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Girls Needed to Play Tetris

Study To Look At How Brain Grows

By Jackie Jadmak, Albuquerque Journal Staff Writer

Many people have seen the commercial that shows a frying egg while a stern voice warns, "This is your brain on drugs." Well, Rex Jung wants to be able to show your brain on video games. And to come up with the pictures, he's paying kids up to $100 to play Tetris for three months.

Sounds like an offer young teens would leap at, right? Maybe if they're boys. But Jung, a research scientist at the Mind Research Network in Albuquerque, is looking for girls 12 to 15 years old- and they haven't been flocking to take him up on his offer.

"Girls are texting; they're talking on the phone- and they're playing video games only when they're with the boys," Jung said. "They're not drawn by nature to playing video games."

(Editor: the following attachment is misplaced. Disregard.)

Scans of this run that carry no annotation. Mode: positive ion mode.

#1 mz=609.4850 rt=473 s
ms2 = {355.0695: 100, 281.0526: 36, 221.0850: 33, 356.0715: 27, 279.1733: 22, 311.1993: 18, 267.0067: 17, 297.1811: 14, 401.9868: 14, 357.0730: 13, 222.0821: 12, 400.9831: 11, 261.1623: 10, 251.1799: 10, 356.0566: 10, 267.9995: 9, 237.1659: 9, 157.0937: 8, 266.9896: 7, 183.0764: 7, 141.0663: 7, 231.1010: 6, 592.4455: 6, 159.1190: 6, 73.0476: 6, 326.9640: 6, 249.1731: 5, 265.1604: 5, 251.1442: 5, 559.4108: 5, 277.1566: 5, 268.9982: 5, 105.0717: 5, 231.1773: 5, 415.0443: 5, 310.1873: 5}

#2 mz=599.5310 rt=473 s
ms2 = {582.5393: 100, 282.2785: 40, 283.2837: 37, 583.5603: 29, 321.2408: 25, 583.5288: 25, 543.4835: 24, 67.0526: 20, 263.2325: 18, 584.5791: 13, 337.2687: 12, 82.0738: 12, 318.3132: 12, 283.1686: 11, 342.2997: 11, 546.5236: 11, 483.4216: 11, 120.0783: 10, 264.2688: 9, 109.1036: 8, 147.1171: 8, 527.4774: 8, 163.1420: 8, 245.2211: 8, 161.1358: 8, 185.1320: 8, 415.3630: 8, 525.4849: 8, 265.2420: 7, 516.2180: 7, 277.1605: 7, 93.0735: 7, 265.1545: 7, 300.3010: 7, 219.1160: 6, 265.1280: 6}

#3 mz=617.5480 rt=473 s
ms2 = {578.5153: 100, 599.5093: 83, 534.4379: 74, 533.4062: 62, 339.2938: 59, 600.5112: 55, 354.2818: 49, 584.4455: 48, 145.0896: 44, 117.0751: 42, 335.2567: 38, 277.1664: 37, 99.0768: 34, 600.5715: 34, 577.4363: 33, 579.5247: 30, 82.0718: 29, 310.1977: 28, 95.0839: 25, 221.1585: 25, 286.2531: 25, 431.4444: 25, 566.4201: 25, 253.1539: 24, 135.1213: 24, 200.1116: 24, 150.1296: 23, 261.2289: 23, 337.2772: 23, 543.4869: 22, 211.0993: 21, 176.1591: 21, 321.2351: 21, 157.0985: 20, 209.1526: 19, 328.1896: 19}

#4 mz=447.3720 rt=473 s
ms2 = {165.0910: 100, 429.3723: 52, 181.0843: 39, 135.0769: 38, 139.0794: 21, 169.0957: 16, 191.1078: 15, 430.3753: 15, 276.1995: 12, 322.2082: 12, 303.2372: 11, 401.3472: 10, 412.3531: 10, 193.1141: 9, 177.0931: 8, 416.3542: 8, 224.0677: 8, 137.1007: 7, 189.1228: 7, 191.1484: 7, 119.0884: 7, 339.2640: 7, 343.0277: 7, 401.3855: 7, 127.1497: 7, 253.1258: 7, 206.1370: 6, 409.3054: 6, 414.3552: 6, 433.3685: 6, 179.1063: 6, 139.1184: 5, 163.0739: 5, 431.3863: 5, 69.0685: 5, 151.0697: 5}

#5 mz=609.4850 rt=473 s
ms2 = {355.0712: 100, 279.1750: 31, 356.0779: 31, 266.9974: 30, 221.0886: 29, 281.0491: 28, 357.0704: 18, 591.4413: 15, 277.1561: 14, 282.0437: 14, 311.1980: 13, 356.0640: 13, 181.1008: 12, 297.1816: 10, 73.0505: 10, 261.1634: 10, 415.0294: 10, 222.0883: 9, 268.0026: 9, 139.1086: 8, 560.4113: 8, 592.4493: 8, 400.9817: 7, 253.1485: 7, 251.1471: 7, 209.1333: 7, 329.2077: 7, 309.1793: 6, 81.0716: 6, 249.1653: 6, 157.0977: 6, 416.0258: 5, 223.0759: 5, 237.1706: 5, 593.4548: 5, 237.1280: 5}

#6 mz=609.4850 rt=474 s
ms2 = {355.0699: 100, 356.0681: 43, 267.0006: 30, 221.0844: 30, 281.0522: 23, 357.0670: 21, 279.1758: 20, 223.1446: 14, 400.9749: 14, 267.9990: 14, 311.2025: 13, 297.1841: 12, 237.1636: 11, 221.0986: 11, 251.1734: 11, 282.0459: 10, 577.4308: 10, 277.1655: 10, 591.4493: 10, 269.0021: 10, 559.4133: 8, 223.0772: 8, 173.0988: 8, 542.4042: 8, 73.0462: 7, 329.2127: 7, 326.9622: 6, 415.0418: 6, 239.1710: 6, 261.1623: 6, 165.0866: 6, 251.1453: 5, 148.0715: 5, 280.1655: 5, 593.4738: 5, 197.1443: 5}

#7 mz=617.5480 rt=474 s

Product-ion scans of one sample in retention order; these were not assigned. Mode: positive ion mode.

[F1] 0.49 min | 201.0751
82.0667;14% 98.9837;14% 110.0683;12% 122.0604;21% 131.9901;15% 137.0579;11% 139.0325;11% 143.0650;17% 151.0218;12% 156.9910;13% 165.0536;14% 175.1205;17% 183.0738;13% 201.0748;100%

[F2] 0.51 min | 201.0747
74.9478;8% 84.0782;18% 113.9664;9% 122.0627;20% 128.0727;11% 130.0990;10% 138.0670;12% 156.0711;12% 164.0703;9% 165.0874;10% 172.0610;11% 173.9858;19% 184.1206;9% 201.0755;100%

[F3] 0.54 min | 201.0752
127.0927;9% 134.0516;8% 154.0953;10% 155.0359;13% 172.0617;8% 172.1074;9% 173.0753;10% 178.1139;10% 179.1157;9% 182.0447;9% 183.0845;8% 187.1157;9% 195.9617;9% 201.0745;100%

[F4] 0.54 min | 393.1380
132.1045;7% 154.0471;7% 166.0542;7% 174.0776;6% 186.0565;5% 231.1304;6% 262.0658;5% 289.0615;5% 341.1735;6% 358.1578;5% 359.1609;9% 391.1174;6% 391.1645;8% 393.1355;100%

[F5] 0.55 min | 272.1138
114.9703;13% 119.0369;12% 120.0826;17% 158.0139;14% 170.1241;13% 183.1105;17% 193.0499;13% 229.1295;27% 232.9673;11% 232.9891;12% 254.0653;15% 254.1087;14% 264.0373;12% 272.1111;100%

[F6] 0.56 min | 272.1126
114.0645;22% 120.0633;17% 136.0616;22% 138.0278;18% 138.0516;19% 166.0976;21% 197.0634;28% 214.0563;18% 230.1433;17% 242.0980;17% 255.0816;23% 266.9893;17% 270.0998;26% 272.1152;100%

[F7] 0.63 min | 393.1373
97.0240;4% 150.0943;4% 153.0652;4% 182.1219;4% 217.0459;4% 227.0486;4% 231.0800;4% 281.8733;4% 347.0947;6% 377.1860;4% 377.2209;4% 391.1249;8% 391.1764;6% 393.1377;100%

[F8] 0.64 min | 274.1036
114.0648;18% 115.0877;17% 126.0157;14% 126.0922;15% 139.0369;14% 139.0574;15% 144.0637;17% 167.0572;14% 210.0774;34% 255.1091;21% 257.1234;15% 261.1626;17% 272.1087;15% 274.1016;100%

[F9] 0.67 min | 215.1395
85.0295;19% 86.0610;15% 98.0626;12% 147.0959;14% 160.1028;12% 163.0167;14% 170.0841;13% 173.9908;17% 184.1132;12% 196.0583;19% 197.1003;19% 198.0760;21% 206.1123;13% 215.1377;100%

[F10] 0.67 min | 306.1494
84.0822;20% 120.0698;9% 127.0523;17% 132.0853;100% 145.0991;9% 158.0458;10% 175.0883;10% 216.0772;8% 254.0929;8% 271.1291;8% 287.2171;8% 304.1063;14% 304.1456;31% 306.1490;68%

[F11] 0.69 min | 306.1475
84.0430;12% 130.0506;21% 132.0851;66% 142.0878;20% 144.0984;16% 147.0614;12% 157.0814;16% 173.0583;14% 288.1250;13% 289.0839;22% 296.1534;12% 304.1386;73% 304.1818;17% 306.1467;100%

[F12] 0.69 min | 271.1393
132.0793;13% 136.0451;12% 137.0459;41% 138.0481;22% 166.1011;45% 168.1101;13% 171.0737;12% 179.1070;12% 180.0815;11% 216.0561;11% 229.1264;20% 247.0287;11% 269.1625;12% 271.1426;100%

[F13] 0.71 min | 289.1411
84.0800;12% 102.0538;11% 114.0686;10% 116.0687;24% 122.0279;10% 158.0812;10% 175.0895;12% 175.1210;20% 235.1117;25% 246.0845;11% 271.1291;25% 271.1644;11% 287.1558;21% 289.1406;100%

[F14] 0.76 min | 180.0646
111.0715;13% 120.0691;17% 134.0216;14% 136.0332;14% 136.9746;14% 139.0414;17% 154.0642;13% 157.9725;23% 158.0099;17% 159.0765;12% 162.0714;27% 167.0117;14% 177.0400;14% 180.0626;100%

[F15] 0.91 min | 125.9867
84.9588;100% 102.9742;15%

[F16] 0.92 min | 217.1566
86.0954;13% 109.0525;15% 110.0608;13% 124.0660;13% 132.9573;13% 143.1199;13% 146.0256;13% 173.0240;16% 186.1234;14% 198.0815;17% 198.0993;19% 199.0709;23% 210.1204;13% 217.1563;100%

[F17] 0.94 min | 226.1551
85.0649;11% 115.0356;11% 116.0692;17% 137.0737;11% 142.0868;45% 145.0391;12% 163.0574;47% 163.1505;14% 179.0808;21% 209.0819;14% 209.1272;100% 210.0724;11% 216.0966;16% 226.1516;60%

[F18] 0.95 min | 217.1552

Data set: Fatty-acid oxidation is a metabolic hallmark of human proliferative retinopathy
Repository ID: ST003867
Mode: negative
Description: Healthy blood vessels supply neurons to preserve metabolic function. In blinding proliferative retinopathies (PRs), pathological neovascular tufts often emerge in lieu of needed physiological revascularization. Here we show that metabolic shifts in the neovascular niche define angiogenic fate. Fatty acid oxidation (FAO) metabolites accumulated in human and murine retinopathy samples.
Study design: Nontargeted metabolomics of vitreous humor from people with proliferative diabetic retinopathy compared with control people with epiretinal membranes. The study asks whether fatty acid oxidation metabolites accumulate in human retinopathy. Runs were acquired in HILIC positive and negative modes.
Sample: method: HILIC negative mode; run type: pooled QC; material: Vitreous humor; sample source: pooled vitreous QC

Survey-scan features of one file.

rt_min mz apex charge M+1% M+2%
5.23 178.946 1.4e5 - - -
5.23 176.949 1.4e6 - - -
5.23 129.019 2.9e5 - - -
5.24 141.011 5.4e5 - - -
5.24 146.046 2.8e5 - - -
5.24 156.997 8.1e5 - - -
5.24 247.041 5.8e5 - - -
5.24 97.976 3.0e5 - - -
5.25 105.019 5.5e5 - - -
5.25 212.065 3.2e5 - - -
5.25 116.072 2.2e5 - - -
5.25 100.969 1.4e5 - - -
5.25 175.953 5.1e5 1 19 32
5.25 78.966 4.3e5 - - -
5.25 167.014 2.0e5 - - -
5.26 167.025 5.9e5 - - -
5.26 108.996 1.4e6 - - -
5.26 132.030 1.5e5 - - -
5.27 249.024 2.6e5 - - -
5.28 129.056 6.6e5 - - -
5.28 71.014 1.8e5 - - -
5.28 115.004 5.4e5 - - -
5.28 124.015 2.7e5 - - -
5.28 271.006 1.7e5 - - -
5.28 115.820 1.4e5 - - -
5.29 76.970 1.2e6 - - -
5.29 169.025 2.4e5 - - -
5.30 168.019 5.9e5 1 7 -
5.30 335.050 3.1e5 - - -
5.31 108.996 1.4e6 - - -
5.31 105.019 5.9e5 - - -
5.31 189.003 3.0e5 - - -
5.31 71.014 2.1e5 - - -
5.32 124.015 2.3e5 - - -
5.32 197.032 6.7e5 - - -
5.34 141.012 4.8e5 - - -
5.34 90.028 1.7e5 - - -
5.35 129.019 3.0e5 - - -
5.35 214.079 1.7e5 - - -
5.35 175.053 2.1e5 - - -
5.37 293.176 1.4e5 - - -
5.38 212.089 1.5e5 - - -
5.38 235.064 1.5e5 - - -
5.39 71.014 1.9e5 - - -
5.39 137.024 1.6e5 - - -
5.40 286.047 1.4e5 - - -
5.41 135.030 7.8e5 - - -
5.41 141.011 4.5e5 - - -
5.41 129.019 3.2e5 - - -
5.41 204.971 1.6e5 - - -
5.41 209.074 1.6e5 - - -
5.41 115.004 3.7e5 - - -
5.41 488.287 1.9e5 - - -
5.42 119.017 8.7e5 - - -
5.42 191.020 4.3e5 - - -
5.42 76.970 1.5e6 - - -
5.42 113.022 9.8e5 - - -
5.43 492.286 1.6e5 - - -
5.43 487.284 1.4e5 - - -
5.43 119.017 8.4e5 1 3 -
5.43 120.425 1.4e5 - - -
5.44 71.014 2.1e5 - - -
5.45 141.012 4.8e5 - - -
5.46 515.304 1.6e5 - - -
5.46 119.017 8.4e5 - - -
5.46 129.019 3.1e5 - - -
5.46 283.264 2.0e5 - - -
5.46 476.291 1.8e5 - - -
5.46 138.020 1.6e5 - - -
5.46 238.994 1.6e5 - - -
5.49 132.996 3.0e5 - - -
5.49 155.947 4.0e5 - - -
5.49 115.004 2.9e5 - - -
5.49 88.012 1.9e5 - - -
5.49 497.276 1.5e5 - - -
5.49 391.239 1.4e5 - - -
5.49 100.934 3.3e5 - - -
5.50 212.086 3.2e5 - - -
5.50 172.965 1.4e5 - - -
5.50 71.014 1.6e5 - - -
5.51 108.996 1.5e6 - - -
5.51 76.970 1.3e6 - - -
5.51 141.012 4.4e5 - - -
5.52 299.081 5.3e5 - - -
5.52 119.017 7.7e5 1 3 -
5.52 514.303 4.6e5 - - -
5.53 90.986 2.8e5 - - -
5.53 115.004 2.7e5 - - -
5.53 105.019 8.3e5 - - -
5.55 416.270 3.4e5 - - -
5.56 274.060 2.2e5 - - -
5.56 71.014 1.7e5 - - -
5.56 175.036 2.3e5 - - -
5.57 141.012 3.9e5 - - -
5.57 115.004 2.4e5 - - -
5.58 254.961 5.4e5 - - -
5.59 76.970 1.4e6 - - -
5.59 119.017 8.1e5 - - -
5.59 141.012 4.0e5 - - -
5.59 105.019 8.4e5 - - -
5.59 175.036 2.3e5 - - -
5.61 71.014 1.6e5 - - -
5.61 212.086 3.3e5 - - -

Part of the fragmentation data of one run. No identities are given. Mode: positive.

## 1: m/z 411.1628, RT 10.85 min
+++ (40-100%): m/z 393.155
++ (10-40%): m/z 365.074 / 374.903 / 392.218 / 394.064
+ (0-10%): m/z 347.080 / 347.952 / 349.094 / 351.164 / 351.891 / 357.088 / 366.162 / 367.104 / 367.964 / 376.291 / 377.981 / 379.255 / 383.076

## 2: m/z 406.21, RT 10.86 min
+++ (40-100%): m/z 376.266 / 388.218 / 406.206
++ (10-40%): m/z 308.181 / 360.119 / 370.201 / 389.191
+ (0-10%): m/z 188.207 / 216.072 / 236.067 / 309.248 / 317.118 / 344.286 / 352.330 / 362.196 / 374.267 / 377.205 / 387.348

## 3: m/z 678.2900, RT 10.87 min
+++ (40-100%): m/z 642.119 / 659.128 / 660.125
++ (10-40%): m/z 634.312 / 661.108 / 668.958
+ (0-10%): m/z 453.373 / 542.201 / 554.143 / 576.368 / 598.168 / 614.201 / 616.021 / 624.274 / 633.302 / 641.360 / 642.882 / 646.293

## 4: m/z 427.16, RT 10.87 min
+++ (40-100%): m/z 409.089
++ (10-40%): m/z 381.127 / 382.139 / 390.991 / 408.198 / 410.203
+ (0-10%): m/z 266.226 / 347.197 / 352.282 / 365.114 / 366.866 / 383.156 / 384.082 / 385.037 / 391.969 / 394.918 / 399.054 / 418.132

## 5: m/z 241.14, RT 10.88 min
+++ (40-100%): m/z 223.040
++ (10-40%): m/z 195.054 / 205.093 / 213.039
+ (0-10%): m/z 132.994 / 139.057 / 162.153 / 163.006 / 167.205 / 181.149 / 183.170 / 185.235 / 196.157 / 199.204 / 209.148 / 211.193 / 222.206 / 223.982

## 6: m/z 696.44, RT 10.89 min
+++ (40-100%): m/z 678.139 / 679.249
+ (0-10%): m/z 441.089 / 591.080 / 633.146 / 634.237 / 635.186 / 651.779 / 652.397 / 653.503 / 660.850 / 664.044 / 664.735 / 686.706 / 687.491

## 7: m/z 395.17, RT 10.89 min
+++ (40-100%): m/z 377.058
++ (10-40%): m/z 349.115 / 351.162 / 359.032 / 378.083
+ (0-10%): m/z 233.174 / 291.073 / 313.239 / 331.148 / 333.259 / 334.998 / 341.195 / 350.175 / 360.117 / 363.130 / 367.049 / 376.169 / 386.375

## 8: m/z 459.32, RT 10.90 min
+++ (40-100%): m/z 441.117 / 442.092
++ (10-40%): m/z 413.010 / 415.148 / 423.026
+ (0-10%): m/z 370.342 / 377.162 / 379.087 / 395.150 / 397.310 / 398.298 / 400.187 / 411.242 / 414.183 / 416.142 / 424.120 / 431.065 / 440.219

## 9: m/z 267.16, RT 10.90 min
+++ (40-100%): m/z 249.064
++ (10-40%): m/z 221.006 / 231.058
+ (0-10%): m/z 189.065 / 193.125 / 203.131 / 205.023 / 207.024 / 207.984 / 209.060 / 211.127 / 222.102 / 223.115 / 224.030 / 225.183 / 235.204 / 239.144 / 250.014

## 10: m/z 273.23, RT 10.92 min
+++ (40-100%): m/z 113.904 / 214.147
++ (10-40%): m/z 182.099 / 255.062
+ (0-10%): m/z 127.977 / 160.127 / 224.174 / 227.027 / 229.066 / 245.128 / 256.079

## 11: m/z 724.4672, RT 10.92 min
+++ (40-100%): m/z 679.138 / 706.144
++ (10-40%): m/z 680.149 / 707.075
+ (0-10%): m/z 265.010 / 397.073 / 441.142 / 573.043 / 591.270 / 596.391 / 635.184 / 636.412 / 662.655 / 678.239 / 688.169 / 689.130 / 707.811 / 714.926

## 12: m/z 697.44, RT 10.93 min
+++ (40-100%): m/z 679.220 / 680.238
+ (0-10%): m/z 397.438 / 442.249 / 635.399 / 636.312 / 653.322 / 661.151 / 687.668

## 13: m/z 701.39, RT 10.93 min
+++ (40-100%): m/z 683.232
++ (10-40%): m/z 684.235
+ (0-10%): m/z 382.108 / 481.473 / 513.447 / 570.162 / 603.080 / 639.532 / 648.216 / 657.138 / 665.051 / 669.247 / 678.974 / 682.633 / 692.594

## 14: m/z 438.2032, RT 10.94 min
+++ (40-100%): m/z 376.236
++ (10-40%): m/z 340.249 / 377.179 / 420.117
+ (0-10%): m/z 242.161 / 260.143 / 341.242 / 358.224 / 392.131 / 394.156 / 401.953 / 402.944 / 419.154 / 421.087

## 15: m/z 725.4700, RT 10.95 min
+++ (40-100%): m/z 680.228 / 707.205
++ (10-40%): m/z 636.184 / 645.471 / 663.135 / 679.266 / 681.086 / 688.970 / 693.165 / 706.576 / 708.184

He's caught in something of a Catch-22. Boys can get downright obsessive about playing video games. Unfortunately for Jung, that means that he wouldn't see a difference from what they're doing in his study from what they're doing on their own. Why does anyone need to know how video games affect the brain?

The thought is that playing the games builds up brain matter- just as physical exercise builds up muscle- in the visual-spatial parts of your brain, Jung said. Other research has shown that build-up around the parietal lobes happened to people as they learned to juggle.

That ability to judge how objects relate to one another in space deteriorates when a person gets Alzheimer's disease, Jung said. If that portion of the brain could be "exercised," then perhaps a person's abilities would remain intact for a longer time.

Girls in the study will be asked to play Tetris 30 minutes a day, six days a week, for three months. Images will be taken of their brains before and after, as well as while they are playing the game.

The machines making the pictures use magnetism, which has not been found to be harmful, Jung said.

Who to call

People interested in participating in the study can call research coordinator Ranee Barrow at 272-3832, or Rex Jung at 272-5783.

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